Customer trust relies on building IT systems that scale

Solving for scale is the key to ensuring your IT organization delivers on its promise to secure and protect data


Adopting hybrid or public clouds remains IT’s go-to means of achieving scale. While this transformation has improved price performance and advanced tech-driven business capabilities, including faster and deeper data insights, it hasn’t always engendered higher customer trust. 

That’s due in no small part to widely-publicized hacks that have exposed personally identifiable information (PII) and also in part to higher customer dependence upon mobile commerce, wonky inventory systems, and sometimes unreliable online ordering. By some measures, performing at scale is all about improving transactions per second.

According to a 2022 PwC study, “87% of business executives think consumers have a high level of trust in their business. But only 30% of consumers say they do.” One of the biggest threats to trust is a data breach, according to the study. Significantly, 91% of consumers say that if businesses gain their trust, they will likely buy products or services from them. Another study indicates that 80% of customers have switched brands because of a poor customer experience.

Building customer trust in IT systems requires more than scaling capacity in storage and processing. It also requires generating and circulating timely insights into structured or unstructured data to improve uptime and help prevent trust-destroying incidents.

IT scale and trust depends on analytics and insights

In many companies, the problems that undermine customer trust begin with a lack of real-time visibility and access to the flow of operational information. Operational teams need to assess what’s happening across the business, but they can’t when there’s a lack of shared telemetry or data access. Data security and performance issues become exacerbated when companies attempt to scale their services to reach a more significant number of customers.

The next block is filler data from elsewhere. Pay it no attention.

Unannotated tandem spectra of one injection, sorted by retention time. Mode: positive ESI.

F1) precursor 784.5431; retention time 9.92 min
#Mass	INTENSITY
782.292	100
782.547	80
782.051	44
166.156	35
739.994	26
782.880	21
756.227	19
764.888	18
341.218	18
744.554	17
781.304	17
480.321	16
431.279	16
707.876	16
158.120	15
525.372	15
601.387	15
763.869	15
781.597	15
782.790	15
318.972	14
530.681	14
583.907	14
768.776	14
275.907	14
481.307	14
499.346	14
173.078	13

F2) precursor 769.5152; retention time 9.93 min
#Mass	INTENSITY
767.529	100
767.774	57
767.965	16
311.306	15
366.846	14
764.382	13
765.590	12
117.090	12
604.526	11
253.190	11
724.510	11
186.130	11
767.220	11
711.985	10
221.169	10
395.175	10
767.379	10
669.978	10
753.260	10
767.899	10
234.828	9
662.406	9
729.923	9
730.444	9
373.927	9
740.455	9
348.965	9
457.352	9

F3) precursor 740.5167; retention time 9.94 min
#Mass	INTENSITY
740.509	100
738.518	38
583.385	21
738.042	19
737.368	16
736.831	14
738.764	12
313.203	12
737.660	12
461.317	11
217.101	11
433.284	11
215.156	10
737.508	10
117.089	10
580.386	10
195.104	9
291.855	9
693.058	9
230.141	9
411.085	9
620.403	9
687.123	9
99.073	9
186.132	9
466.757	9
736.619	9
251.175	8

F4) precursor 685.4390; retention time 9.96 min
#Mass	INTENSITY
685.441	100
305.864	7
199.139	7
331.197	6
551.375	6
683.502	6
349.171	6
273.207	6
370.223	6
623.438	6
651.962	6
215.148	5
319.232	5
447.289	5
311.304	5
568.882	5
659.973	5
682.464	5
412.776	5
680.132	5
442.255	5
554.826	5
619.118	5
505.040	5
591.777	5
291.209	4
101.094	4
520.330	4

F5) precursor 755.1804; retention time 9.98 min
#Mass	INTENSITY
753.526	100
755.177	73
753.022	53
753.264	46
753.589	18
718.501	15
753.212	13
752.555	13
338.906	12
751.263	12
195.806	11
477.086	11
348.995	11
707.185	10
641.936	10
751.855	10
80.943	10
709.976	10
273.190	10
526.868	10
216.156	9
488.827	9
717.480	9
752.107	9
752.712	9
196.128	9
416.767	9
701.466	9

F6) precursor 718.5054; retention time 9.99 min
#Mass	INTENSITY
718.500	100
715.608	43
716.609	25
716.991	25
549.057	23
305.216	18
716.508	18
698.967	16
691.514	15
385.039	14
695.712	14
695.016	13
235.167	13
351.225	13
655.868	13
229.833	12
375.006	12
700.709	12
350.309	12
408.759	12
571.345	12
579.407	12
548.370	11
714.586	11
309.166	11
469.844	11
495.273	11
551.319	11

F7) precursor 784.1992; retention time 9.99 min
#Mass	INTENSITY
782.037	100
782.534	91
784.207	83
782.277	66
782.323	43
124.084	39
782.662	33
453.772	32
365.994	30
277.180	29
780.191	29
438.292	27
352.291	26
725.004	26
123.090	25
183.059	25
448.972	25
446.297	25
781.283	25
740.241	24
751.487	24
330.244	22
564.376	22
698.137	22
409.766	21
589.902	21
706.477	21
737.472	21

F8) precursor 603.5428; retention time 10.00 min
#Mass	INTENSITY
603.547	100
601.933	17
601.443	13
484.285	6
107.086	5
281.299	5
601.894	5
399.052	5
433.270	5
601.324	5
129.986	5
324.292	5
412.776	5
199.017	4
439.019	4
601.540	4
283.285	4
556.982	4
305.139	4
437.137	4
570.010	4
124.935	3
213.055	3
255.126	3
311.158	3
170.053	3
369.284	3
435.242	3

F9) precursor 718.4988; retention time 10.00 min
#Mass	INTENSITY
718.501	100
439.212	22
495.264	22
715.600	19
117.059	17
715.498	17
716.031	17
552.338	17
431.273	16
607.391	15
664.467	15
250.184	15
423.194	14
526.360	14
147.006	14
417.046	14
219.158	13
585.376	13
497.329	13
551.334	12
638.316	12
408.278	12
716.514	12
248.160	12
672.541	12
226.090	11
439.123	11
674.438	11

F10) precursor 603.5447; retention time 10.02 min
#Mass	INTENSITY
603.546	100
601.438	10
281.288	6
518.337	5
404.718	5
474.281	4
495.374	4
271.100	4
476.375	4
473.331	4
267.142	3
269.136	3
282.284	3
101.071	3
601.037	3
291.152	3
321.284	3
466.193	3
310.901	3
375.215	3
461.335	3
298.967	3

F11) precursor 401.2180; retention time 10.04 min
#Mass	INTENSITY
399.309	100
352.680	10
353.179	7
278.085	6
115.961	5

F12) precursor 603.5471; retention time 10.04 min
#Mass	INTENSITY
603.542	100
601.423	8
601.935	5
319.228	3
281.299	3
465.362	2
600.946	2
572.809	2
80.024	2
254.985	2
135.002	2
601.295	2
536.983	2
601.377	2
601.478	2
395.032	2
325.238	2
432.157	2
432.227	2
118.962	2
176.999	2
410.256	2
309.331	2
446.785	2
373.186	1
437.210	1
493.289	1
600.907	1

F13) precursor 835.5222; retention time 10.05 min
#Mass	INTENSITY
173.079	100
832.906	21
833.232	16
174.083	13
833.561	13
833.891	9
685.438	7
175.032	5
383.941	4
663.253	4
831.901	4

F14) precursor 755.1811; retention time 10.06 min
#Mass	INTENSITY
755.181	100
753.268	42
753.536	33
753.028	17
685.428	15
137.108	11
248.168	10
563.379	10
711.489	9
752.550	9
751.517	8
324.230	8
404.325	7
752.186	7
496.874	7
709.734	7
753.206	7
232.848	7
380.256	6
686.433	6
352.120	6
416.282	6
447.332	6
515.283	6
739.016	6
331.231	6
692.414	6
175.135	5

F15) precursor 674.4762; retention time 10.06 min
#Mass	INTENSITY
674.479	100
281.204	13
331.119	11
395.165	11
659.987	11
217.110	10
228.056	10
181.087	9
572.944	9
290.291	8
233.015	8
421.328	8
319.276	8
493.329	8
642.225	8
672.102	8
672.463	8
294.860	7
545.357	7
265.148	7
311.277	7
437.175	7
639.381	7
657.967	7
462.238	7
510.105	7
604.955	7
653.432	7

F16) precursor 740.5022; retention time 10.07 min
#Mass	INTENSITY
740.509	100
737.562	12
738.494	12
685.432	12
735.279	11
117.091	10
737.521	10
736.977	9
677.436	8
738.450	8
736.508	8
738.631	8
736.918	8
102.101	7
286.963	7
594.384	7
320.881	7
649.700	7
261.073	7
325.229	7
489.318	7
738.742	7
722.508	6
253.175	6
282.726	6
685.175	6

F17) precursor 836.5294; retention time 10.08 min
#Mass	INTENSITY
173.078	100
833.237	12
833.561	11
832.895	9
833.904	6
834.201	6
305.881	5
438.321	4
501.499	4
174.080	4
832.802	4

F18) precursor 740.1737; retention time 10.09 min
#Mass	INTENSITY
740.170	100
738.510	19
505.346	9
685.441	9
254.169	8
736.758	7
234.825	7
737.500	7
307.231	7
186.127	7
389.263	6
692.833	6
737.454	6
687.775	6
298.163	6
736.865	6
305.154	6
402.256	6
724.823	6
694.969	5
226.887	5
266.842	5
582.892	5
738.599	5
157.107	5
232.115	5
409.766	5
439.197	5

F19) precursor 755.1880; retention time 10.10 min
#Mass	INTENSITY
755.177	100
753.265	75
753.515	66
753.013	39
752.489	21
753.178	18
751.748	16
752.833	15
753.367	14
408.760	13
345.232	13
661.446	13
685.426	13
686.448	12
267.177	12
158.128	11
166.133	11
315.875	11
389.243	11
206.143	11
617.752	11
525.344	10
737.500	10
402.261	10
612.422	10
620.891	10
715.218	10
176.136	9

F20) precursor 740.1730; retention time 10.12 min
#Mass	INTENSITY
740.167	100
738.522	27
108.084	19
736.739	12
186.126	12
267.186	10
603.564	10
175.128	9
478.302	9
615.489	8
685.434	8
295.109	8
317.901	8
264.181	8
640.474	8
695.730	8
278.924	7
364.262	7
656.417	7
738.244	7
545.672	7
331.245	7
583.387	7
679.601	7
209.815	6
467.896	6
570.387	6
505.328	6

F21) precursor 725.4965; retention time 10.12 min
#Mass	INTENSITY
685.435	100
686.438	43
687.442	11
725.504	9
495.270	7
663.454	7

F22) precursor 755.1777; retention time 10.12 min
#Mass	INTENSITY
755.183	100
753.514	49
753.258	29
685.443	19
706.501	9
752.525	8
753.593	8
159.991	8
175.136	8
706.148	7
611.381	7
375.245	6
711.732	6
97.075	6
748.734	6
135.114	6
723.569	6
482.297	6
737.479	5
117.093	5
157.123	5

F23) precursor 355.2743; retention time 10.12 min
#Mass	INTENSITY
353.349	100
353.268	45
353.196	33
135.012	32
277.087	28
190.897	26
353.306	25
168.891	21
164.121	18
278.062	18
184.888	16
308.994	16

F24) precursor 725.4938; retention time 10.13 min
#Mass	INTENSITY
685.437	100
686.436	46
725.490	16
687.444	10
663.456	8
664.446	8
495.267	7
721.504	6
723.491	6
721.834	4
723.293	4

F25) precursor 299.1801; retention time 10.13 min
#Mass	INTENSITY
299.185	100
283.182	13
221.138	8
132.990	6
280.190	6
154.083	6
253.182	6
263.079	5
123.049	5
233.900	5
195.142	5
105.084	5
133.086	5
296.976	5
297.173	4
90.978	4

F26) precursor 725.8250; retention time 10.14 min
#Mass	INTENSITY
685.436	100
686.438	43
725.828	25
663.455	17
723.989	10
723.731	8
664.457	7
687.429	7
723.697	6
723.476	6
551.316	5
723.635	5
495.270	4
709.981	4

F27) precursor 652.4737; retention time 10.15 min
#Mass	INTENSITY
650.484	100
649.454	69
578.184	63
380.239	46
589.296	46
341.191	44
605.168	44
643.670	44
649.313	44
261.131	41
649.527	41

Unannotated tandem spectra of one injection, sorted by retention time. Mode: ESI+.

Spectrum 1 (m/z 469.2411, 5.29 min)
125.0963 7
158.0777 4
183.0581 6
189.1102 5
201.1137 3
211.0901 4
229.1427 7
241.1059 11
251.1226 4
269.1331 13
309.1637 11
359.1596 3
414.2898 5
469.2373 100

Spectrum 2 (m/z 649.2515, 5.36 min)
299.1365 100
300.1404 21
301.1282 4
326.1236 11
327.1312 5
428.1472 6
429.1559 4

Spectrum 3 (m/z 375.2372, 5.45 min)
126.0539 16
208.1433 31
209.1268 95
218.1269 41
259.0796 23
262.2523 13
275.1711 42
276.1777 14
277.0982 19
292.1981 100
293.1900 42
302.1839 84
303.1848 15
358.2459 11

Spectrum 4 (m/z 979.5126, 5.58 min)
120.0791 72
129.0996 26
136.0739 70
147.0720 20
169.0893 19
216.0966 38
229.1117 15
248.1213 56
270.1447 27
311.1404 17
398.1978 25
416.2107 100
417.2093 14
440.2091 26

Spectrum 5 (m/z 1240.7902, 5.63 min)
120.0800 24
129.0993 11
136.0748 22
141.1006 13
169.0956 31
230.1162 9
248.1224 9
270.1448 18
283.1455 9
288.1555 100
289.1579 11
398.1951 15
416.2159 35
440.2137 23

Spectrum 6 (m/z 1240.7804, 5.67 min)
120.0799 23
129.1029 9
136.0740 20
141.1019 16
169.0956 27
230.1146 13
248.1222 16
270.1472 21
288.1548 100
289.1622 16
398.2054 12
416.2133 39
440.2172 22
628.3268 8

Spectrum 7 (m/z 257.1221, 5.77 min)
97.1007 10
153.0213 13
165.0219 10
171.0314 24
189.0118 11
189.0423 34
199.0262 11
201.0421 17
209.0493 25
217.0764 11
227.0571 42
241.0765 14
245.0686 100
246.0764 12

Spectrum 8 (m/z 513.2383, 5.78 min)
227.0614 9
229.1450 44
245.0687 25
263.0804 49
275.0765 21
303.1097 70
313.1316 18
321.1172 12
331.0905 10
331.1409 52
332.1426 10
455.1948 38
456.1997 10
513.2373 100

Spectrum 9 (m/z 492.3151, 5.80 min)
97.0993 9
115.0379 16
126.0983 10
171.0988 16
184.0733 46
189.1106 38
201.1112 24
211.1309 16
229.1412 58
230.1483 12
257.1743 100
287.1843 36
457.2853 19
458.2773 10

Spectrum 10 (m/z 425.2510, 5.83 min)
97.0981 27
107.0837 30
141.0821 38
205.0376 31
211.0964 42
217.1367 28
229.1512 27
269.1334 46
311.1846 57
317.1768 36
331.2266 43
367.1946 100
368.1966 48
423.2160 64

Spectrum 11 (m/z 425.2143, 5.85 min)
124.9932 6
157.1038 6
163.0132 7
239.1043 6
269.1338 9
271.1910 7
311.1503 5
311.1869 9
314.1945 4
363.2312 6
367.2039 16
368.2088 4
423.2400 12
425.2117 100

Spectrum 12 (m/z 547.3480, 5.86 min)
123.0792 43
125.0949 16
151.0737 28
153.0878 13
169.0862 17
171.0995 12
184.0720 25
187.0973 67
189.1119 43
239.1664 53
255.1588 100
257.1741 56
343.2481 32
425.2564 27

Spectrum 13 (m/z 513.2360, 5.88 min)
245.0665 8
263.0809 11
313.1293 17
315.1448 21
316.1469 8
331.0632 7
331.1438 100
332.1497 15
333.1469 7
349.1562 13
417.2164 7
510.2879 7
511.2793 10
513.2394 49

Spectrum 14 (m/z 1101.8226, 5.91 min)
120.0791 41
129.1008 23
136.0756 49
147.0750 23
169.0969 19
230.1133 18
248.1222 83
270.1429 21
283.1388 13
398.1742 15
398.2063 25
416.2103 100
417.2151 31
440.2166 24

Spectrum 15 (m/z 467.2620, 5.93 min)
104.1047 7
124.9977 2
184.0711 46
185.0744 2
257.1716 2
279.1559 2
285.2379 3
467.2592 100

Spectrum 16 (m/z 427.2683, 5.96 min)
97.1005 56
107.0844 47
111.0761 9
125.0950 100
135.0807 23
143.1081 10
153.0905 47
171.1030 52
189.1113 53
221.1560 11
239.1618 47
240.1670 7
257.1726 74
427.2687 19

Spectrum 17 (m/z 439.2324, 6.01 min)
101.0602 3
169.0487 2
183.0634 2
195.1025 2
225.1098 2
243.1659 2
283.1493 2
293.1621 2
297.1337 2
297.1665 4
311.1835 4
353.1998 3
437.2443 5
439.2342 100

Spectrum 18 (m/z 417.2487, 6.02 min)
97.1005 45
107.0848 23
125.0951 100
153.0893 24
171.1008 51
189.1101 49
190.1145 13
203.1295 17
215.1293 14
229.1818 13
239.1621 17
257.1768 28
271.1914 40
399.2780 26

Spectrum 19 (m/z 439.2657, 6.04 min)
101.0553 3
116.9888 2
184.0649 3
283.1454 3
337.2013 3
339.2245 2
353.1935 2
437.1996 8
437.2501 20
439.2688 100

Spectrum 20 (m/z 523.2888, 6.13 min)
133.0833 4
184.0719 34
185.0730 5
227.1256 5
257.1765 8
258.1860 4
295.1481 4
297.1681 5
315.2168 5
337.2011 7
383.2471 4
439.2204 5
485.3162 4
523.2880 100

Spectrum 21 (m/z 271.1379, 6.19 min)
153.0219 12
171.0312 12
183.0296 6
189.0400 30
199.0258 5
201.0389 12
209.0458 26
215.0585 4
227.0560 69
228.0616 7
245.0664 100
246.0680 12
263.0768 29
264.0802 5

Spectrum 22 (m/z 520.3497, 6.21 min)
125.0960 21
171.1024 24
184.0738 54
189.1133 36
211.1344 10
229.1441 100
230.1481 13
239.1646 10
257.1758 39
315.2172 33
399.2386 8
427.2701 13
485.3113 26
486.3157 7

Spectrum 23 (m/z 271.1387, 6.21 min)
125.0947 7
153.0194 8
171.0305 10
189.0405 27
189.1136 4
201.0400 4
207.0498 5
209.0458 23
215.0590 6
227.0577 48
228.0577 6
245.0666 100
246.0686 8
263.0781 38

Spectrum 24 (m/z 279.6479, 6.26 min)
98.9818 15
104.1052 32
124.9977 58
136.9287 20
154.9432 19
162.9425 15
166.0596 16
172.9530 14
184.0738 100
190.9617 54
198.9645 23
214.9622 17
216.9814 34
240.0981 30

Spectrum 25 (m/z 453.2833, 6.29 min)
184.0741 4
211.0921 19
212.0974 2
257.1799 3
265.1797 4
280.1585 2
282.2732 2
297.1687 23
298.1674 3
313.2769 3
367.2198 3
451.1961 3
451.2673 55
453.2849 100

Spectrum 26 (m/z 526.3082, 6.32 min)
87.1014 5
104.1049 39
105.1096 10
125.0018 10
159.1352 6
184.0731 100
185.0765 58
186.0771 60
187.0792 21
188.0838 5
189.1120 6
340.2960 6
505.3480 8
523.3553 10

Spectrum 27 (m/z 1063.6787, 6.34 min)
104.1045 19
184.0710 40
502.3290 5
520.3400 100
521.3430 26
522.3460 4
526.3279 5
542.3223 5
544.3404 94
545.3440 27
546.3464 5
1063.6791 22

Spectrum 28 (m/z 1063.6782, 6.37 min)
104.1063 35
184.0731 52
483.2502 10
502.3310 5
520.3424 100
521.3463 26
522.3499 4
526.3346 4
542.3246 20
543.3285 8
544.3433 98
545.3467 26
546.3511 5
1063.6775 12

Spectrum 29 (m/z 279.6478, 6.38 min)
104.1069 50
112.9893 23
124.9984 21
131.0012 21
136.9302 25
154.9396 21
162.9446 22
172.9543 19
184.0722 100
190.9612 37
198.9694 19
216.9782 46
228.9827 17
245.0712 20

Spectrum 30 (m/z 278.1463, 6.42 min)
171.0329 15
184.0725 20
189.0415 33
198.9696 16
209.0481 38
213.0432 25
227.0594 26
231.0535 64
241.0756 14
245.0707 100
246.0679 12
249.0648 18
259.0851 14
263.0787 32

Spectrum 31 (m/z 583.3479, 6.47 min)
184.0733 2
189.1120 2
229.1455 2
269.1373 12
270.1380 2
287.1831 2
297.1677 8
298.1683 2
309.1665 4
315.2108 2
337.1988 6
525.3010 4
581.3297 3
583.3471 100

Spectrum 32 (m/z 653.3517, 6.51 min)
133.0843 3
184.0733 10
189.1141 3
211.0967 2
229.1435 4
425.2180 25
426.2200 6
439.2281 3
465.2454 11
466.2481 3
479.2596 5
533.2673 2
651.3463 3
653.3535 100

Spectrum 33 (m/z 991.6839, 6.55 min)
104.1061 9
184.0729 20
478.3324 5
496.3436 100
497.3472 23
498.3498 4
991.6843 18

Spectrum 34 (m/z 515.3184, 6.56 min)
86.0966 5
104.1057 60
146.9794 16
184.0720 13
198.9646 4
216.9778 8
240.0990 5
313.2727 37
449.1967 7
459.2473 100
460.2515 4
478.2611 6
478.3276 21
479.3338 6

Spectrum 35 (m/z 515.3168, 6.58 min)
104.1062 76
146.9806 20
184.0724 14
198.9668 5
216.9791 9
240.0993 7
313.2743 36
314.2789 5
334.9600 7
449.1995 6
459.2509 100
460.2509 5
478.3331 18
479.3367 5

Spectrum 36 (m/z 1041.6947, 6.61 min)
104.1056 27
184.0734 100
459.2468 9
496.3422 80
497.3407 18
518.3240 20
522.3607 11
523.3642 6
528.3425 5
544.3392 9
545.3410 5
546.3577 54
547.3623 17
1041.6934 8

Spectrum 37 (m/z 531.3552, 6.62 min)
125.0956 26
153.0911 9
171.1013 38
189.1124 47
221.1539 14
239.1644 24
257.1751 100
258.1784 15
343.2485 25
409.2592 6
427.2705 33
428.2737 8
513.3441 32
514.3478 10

“When scaling up a cloud-based system for hundreds of millions of users, I have to make sure one user doesn’t impact the performance of another user,” explains Abhishek Das, founder of Acante, a data security company. He believes that security teams need visibility into every service and must examine the telemetry to identify where problems are happening and how to resolve them.

The lack of operational insight is a chronic problem for security operations teams (SecOps), which rely upon real-time, unfettered access to operational data to assess threats and prevent or at least investigate intrusions. And, the reverse is also true: IT operations teams are under pressure to be more security conscious and understand the implications of new code or technologies from a security perspective. Das believes a SOC team needs to apply machine learning and an Observability tool to correlate and take the proper action.

[How do you improve operational insight? Fuse data from across your attack surface to eliminate blind spots.]

Seeing value in real-time insights

The playbook for deepening customer trust starts with mining operational and environmental telemetry for real-time performance insights and cybersecurity analysis. Here’s how three companies approached and solved the challenges of improving customer trust by improving observability and scaling operational insights in the cloud.

  • Optimizing customer experiences and preventing downtime are crucial objectives of WePay, an online payment service provider owned by JPMorgan & Chase. The company found that entering all available logging and telemetry data in Elastic could reduce the time to identify the customer impact during incidents by 90%. WePay’s security team also taps the streaming data to protect the business against external threats and satisfy all compliance regulations.
  • The quest for greater insights led Albert Heijn Technology (AH Tech), a European supermarket brand with more than 1,000 stores, to try observability to harvest a vast amount of data from its distributed IT infrastructure and 13,000 points of sale. They’ve seen a 40% reduction in end-user IT incidents and raised store sales by 10% while reducing product shortages.
  • Achieving scale in log ingestion and analytics was top of mind for Kroger, a grocery retailer with 2,7000 stores, when it engineered its Enterprise Log Aggregation Solution to ingest more than 100,000 inputs per second. The log aggregation system, nicknamed Echo, enables observability at scale, troubleshooting production and security issues.

Increasingly, companies are turning to the cloud to tame and analyze their data — from cybersecurity to applications to customer interactions and transactions. “You must look at structured and unstructured data sources, retrieve data quicker, and correlate them together,” said Das.